Also called “Sonography” this risk–free test relies on sound waves that bounce off and create a video picture of internal tissues. Many women have their first experience with this test during pregnancy, when it may be used to check on the status of the fetus.
When breast cancer is suspected, ultrasound may be recommended after a mammogram reveals an abnormality that cannot be readily identified as a cyst or a suspicious growth. Usually, ultrasound can reliably distinguish between the two, since the sound waves will bounce back if the lump is solid, but travel right through a fluid–filled cyst.
Magnetic Resonance Imaging (MRI)
Magnetic Resonance Imaging (MRI) is a highly useful adjunct to mammography for detecting breast cancer early. Clinical investigation shows that MRI is exquisitely sensitive in finding some breast cancers that mammography cannot detect. Mammography remains the main way to detect breast cancer early, but it doesn’t find all cancers. MRI can help locate some hidden cancers.
In addition, MRI can help radiologists and other specialists determine how to treat breast cancer patients by identifying the stage of the disease. If physicians can be sure of the stage of the breast cancer, they can better choose the form of treatment that is likely to be the most effective.
There are also cases where we can’t be sure if a patient has breast cancer and MRI can confirm the diagnosis.
MRI can be particularly useful in diagnosing and staging of breast cancer in women with dense breasts or in those who have implants. MRI is an addition to and not a replacement for mammography, which remains a highly effective breast cancer screening procedure.
3D Doppler Ultrasound
Blood Flow Ultrasound detects hidden breast cancer.
When a woman feels a lump in her breast or gets mammogram results that show a possible problem, she often faces weeks of uncertainty until a biopsy comes back – is it cancer, or just a harmless cyst?.
Now, a new medical imaging approach is being developed which gives patients and doctors a way to tell even before biopsy if most masses inside the breast are malignant or benign. It may also provide a way to detect tumors long before a mammogram or breast self–exam could, and to track a tumor’s response to treatment faster.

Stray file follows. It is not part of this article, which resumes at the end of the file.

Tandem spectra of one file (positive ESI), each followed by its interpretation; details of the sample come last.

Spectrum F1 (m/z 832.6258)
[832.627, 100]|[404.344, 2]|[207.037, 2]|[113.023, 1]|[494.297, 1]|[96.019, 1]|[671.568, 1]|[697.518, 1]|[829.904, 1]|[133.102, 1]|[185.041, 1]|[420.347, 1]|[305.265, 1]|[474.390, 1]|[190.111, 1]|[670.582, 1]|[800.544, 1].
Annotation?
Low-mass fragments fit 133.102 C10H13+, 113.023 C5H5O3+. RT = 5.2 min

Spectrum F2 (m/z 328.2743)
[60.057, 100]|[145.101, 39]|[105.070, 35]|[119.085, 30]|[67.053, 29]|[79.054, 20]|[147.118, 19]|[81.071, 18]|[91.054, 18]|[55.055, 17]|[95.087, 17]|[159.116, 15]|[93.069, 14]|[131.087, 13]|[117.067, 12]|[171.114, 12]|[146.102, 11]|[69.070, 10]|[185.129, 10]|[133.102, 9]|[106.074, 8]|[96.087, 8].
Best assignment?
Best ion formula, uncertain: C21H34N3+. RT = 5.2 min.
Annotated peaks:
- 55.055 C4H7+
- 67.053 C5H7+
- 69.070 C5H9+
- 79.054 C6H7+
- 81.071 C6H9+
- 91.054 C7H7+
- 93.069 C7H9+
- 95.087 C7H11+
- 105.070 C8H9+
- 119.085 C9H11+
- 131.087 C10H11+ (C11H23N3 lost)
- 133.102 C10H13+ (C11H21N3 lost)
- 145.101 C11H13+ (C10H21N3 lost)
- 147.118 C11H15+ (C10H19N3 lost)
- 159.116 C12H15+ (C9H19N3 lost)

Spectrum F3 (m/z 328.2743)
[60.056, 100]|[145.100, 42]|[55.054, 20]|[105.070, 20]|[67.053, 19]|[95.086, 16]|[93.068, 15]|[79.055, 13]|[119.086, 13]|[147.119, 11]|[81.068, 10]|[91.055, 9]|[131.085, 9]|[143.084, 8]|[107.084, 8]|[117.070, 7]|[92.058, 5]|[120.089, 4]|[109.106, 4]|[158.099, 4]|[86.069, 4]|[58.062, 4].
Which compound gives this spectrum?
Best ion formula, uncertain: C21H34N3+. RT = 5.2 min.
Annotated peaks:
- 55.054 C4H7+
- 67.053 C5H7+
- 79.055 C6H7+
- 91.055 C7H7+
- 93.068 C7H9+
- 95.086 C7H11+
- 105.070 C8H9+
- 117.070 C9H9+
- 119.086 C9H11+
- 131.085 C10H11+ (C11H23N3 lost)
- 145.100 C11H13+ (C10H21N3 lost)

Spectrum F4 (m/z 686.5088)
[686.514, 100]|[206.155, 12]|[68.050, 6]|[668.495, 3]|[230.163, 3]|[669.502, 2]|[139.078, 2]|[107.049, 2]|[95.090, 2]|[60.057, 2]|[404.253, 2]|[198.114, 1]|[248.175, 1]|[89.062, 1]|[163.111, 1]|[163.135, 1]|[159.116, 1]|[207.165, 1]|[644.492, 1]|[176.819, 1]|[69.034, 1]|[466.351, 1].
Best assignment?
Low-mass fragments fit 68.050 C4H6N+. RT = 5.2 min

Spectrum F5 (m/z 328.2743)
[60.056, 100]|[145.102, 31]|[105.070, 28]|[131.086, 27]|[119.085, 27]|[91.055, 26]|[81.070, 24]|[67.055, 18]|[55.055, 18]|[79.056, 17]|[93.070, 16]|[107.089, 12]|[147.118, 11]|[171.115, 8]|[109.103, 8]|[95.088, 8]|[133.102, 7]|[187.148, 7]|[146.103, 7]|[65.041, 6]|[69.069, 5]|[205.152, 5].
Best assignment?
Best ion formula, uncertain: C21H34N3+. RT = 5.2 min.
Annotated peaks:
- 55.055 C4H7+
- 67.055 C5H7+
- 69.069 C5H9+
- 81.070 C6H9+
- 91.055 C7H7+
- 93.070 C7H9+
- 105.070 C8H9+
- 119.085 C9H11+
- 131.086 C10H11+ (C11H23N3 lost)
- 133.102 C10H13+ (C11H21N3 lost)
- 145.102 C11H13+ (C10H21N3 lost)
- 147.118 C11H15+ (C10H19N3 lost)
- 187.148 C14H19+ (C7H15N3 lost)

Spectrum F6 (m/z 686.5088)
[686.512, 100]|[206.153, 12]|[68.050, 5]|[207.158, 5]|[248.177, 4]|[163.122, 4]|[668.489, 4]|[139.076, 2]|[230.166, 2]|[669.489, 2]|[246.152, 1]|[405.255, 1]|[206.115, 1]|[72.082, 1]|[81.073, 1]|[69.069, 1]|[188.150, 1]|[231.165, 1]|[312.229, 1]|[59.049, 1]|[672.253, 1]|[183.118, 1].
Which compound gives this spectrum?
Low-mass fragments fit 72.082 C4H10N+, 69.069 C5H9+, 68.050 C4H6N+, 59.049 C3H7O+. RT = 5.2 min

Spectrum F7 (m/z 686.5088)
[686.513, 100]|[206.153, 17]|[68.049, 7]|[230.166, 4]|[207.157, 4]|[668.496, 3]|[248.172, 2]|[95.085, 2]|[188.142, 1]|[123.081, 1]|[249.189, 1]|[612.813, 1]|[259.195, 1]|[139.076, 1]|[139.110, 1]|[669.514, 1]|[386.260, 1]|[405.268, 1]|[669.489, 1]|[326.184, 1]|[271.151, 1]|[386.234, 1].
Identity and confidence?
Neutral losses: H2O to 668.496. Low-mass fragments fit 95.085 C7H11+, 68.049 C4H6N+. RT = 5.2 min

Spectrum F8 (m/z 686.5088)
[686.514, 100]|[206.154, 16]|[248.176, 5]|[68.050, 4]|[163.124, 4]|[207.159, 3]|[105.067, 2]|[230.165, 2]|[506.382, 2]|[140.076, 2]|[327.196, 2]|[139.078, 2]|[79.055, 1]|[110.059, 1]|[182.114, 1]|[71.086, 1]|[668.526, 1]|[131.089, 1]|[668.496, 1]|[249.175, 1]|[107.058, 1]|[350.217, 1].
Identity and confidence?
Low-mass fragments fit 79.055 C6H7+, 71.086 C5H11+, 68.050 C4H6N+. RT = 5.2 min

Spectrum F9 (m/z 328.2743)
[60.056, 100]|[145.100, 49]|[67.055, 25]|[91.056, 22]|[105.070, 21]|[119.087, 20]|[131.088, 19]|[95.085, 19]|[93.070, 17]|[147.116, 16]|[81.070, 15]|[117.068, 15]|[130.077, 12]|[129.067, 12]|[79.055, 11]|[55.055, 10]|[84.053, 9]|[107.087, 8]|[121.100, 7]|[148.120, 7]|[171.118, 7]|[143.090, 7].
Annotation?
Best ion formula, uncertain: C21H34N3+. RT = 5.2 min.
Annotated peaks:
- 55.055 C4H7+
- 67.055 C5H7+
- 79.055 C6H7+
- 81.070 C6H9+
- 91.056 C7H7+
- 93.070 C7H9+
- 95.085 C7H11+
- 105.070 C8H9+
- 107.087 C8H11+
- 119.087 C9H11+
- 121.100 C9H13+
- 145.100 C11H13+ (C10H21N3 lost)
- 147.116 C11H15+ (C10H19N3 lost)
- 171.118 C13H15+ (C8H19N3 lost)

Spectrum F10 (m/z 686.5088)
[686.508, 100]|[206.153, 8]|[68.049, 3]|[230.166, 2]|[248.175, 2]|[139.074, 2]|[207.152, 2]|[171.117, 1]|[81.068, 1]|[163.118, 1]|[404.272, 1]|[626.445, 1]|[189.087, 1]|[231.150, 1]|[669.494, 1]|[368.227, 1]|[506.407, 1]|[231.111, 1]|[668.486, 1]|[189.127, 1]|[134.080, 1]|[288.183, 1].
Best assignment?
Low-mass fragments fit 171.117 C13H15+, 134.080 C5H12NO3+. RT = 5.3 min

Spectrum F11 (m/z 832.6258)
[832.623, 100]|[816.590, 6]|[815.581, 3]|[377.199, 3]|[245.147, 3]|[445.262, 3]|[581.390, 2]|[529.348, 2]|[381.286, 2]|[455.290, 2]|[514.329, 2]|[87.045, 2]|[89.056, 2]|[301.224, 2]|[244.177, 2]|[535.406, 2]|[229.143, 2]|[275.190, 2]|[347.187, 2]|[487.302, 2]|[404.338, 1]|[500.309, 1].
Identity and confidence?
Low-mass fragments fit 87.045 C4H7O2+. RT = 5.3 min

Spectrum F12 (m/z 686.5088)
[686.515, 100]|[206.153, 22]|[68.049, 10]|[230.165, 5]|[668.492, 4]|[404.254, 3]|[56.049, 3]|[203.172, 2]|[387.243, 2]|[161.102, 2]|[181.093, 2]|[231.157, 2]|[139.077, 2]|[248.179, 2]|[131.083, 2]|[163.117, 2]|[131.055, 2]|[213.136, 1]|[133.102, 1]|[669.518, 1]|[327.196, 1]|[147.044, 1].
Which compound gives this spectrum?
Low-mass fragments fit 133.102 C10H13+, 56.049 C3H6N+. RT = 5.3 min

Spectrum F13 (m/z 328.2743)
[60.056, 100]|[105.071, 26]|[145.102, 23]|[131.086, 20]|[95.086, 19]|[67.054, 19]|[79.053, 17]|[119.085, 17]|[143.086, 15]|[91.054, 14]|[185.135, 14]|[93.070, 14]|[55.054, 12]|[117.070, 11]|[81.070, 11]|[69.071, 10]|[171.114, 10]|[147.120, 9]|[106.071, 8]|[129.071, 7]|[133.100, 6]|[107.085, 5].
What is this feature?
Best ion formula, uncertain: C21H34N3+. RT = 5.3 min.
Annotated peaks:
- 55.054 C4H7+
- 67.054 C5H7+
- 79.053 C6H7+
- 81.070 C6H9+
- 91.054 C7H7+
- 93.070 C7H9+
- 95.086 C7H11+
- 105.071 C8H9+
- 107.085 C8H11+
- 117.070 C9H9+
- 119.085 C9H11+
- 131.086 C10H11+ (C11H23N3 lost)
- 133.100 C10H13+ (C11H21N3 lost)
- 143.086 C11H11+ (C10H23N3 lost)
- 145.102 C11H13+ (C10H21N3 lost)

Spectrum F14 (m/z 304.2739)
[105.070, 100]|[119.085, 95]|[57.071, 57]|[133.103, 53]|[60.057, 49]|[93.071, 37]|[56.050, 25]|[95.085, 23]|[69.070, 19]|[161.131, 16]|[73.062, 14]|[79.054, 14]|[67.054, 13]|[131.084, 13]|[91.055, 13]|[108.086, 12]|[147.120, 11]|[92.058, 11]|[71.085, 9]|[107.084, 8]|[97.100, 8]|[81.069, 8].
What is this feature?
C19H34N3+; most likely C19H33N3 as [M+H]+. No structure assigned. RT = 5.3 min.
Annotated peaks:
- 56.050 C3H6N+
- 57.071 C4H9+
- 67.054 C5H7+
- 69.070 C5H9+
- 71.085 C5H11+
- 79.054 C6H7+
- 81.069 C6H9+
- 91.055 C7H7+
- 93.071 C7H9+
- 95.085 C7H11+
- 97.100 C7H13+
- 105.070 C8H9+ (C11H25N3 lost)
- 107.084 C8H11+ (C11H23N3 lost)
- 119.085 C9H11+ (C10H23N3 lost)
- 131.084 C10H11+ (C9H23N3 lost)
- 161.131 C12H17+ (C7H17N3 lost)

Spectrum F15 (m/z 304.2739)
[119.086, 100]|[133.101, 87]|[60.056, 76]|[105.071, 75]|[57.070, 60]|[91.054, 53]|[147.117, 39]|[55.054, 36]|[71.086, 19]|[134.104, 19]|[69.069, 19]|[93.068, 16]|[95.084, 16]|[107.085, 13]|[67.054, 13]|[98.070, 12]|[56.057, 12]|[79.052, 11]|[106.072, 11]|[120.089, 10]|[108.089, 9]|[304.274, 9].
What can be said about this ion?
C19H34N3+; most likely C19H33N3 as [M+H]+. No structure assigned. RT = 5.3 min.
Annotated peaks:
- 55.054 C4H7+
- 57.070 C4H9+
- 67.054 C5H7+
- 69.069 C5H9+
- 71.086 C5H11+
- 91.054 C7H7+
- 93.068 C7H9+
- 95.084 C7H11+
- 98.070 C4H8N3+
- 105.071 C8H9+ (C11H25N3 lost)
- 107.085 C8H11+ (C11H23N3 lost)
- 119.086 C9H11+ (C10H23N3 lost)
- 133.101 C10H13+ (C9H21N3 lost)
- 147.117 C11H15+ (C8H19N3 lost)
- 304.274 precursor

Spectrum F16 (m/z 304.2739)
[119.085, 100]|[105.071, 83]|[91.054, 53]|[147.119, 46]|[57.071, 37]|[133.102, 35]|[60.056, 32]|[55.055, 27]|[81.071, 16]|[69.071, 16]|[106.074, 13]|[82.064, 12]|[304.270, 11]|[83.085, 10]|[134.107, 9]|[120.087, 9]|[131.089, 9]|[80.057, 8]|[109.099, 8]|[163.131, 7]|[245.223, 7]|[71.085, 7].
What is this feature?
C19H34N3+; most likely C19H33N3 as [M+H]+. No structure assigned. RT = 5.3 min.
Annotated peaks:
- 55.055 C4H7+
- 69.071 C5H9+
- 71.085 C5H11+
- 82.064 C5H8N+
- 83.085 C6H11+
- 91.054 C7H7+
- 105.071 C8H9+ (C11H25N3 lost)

Called 3–D color Doppler ultrasound, the technique uses sound waves and sophisticated computerized equipment to allow doctors to see how quickly blood is moving in the vessels around a suspicious area – and to see that area in three dimensions.
Because cancer cells grow rapidly and need extra blood to feed their spread, the technique can distinguish between tumors and benign masses. It can also pick up signals of increased blood flow and formation of new blood vessels in a cancerous area before any other imaging method can.
The 3D ultrasound measurements of vascularity, or blood flow measure which gives basic information about the breast tissue, which is full of ligaments, ducts and other structures that vary from woman to woman and must be distinguished from suspicious masses.
Like all ultrasound images, it is made by sending focused high–frequency sound waves from a hand–held wand into the body, and then measuring the echoes that bounce off structures within the tissue and come back to the scanner. An attachment for the conventional hand–held ultrasound wand is created that records its precise position in three dimensions as it is moved slowly across the breast. They have developed software that can take the results from a series of these side–to–side blood flow scans, combine them into a three–dimensional picture, and provide reproducible measurements related to blood flow.
The new technology helps us be precise about the blood flow in the breast, which needs to be accurately measured so it can be a reliable indicator of whether a mass might be cancerous or harmless.
While the new 3D color Doppler ultrasound can detect blood vessels that the X–rays in a mammogram simply can’t see, it isn’t foolproof for every kind of breast cancer. Masses can also be distinguished by the amount of calcium in them, but ultrasound can’t reveal calcium.